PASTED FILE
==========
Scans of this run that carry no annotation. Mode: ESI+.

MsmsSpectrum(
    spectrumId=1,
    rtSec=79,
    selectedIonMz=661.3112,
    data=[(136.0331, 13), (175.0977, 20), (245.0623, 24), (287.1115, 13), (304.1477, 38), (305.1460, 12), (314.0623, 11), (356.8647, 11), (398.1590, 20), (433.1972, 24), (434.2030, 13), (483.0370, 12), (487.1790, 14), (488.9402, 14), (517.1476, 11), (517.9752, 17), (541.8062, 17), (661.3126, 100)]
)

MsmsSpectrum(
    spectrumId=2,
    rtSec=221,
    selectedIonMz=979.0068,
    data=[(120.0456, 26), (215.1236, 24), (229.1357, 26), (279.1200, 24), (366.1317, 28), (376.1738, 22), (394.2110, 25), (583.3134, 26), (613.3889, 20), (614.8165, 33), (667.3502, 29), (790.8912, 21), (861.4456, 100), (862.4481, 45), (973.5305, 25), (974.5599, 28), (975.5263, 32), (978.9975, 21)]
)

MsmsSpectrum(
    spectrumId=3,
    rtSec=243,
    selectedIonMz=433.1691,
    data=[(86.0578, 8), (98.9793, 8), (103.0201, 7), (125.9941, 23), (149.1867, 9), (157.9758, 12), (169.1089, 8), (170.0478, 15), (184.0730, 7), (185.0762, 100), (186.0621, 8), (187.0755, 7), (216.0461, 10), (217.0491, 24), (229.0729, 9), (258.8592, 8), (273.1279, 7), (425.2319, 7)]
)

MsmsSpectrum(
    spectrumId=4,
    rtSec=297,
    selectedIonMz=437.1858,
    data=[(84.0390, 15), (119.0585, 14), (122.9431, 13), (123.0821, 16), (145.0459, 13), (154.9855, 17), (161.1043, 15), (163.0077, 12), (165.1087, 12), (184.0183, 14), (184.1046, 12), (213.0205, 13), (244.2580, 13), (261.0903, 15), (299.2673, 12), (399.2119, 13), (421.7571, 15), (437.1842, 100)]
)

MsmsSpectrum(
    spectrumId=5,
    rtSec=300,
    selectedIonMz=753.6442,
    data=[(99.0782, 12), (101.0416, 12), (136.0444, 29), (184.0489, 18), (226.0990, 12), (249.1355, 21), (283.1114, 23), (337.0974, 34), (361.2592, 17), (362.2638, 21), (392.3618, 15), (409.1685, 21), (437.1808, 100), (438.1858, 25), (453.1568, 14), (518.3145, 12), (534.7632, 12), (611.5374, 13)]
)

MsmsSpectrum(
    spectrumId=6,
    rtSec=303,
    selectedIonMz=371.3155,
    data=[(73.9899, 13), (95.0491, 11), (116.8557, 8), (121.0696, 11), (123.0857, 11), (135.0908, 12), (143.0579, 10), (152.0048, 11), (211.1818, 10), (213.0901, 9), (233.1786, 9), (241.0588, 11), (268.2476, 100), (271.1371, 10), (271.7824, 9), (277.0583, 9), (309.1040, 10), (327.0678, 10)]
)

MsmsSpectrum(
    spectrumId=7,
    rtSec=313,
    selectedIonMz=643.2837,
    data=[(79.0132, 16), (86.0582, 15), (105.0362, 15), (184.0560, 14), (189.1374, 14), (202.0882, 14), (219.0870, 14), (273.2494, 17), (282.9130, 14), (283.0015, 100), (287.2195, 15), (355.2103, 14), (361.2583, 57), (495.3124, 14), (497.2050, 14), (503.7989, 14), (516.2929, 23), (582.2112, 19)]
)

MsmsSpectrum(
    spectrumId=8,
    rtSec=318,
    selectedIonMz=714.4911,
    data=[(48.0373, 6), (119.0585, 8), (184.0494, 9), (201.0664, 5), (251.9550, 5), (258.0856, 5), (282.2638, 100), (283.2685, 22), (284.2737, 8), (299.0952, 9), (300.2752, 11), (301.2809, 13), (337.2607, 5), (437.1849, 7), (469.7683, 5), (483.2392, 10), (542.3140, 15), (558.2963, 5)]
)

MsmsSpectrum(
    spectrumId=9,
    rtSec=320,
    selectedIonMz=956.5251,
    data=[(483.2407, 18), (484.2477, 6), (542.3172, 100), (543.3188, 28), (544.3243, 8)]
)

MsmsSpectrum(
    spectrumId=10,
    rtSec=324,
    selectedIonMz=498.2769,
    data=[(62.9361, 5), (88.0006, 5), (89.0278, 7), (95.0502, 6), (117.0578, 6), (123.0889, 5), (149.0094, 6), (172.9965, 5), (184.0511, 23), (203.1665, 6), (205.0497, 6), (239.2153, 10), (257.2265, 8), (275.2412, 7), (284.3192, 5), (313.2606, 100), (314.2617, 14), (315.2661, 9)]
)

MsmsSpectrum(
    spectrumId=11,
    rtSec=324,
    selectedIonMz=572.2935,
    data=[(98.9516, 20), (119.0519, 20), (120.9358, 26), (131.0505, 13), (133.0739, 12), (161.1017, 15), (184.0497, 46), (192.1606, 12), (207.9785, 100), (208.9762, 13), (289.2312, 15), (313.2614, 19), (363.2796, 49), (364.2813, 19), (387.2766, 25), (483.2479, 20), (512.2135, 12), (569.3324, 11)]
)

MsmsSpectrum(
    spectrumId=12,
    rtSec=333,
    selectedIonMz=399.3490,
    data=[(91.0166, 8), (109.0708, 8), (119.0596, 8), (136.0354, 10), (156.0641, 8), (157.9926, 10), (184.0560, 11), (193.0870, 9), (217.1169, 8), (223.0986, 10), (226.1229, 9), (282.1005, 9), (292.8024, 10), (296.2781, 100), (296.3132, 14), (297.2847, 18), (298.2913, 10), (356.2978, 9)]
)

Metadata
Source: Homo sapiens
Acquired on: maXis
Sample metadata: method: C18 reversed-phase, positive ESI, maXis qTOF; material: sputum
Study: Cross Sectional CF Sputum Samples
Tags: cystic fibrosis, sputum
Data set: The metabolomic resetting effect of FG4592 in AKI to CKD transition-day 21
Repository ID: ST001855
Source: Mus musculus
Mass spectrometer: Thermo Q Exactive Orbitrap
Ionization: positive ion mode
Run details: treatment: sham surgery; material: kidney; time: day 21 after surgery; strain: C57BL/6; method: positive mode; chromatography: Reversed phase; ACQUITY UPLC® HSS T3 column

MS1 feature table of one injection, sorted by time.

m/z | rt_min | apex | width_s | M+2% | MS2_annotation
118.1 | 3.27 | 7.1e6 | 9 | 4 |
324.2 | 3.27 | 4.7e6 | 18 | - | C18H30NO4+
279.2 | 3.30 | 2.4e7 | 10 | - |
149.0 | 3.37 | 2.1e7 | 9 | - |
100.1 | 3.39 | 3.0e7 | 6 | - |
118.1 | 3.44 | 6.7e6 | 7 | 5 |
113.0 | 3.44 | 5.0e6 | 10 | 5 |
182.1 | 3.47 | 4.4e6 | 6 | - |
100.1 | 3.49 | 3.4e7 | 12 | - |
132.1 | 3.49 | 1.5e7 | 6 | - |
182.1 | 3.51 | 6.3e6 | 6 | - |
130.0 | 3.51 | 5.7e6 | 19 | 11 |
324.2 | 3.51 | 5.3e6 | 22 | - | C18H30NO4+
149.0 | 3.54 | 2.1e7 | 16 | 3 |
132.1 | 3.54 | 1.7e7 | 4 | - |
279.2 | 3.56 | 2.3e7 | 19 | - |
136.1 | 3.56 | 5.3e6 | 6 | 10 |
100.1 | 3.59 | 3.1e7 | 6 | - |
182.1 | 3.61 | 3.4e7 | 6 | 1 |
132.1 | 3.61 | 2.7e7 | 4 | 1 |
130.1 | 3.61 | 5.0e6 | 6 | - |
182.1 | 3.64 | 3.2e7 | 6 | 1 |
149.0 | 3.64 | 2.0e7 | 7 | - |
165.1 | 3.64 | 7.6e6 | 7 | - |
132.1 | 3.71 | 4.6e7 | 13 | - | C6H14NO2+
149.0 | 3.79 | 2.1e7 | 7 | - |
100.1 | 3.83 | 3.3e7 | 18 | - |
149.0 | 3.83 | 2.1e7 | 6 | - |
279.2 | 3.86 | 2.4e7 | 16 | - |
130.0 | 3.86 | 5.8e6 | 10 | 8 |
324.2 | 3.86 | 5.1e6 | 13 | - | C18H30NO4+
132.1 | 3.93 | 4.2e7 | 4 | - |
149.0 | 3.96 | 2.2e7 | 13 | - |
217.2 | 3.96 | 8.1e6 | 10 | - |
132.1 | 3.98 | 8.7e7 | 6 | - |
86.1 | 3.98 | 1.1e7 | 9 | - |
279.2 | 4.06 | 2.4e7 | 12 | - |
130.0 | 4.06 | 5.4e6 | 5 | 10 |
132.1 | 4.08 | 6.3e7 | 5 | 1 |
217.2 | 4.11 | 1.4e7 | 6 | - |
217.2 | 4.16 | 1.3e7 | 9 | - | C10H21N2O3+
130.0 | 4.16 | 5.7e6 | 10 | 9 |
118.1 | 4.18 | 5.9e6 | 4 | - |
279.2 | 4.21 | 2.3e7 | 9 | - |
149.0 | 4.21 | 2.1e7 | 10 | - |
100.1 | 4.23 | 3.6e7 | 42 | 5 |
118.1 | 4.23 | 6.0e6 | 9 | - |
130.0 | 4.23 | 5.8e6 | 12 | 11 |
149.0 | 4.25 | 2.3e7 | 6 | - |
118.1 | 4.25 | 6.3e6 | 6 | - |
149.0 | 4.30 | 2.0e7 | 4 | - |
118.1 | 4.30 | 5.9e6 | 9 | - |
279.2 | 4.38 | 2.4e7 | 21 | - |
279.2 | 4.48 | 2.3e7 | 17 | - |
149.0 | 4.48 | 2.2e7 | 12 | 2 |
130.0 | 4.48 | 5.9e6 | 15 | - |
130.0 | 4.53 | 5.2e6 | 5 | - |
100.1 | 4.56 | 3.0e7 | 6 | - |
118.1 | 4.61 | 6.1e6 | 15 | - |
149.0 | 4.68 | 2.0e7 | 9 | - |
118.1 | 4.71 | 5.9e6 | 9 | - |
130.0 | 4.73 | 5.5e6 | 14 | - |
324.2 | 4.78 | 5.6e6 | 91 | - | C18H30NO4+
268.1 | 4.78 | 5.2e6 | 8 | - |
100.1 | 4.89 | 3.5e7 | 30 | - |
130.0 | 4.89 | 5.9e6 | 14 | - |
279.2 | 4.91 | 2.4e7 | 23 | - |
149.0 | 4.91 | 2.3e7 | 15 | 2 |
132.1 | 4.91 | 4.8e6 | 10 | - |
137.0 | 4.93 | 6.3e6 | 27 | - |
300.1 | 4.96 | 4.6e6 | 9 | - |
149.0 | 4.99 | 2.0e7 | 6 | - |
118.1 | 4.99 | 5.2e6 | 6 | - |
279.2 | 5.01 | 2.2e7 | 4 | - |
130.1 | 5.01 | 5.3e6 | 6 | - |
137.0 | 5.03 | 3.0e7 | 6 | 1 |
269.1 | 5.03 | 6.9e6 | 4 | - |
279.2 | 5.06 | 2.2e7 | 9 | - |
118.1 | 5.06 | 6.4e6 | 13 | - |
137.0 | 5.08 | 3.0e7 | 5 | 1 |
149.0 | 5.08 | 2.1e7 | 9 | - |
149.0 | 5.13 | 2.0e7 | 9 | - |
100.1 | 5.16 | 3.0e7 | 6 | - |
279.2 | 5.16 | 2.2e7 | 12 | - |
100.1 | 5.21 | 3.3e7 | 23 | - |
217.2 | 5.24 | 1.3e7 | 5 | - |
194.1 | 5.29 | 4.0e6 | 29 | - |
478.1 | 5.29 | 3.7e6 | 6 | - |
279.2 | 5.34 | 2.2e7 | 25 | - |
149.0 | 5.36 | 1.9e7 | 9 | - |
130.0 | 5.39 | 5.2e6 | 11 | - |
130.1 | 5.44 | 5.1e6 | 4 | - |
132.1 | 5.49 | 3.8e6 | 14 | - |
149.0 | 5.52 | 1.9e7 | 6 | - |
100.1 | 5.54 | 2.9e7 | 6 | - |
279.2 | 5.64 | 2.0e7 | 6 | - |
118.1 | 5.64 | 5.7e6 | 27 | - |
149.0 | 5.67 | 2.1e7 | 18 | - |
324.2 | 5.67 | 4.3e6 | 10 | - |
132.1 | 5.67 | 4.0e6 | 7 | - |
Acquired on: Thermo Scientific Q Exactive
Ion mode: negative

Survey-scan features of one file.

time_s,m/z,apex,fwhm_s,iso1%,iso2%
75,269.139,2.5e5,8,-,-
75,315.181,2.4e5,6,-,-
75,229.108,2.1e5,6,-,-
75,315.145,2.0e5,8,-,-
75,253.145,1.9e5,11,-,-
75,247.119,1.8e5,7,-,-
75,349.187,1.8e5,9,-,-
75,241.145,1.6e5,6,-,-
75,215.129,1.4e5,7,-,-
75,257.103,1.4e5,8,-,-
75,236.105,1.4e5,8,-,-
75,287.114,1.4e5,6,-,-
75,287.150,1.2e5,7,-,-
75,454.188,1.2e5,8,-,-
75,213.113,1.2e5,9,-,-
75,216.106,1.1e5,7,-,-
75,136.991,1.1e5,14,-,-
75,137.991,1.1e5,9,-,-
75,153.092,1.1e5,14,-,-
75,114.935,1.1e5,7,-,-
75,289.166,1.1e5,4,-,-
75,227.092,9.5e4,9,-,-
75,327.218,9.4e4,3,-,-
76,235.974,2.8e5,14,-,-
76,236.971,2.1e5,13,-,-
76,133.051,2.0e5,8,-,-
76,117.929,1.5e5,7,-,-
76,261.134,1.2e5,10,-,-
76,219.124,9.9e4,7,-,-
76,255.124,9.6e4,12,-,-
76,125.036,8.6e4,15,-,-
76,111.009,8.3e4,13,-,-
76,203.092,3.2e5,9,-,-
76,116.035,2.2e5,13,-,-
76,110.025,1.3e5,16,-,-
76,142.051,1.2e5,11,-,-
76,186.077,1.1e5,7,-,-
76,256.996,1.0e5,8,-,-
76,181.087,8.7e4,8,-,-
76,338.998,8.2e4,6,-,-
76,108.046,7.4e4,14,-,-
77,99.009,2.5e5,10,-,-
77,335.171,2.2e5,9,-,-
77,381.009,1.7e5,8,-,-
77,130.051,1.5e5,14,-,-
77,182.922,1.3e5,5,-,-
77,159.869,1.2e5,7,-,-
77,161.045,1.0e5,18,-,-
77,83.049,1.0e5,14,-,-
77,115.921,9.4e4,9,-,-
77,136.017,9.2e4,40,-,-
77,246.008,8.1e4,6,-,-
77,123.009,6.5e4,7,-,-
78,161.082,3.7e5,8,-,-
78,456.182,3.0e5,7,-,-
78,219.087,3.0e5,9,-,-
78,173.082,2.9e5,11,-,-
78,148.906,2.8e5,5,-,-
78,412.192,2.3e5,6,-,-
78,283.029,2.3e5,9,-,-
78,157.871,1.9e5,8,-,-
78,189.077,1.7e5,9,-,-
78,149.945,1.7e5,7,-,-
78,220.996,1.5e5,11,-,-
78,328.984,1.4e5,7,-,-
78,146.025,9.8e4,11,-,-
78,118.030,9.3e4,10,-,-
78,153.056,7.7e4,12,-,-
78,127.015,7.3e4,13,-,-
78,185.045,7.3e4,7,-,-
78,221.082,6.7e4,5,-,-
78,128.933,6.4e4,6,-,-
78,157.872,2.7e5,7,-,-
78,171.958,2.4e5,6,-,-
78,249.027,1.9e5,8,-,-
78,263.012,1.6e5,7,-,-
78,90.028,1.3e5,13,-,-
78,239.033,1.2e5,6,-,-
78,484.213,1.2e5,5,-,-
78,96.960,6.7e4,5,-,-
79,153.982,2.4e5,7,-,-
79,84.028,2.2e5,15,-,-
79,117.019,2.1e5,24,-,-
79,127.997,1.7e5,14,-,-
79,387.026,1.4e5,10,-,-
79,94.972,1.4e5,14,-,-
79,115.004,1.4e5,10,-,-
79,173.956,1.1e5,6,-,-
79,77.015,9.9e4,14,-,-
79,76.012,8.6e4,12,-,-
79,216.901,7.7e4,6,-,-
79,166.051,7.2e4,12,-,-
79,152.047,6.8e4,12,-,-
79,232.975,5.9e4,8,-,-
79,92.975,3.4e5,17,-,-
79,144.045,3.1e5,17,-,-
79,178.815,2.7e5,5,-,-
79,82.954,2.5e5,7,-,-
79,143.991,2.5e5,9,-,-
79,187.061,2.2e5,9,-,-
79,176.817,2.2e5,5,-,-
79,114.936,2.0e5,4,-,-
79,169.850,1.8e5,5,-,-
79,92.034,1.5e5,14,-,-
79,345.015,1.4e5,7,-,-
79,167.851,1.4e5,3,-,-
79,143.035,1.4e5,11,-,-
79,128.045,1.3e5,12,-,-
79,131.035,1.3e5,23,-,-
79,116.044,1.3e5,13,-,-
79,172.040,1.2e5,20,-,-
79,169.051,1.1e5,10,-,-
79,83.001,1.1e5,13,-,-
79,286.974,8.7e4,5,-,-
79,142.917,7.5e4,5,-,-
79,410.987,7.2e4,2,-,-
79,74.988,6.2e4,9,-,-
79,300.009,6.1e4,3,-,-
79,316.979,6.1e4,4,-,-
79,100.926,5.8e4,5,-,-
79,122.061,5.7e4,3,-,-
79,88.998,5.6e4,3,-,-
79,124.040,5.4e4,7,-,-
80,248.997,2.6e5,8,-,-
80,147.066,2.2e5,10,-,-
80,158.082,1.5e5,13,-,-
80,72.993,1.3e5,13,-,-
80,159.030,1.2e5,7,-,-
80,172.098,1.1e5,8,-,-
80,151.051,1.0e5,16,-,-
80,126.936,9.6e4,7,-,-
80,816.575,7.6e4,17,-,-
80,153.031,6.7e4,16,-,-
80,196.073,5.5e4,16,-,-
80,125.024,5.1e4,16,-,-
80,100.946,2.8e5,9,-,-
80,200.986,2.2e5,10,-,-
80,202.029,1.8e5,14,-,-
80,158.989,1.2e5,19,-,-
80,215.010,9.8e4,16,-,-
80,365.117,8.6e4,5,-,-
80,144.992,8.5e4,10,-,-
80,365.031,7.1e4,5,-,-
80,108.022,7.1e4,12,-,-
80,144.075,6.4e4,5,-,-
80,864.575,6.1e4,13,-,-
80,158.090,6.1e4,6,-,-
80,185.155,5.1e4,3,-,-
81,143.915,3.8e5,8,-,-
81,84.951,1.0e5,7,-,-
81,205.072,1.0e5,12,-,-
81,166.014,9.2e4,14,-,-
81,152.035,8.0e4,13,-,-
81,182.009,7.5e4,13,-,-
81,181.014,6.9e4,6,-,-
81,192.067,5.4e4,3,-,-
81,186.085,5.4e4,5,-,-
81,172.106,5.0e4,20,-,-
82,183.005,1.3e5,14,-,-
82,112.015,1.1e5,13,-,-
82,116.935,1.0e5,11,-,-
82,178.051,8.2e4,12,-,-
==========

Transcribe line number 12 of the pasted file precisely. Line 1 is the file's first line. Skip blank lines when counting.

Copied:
    data=[(120.0456, 26), (215.1236, 24), (229.1357, 26), (279.1200, 24), (366.1317, 28), (376.1738, 22), (394.2110, 25), (583.3134, 26), (613.3889, 20), (614.8165, 33), (667.3502, 29), (790.8912, 21), (861.4456, 100), (862.4481, 45), (973.5305, 25), (974.5599, 28), (975.5263, 32), (978.9975, 21)]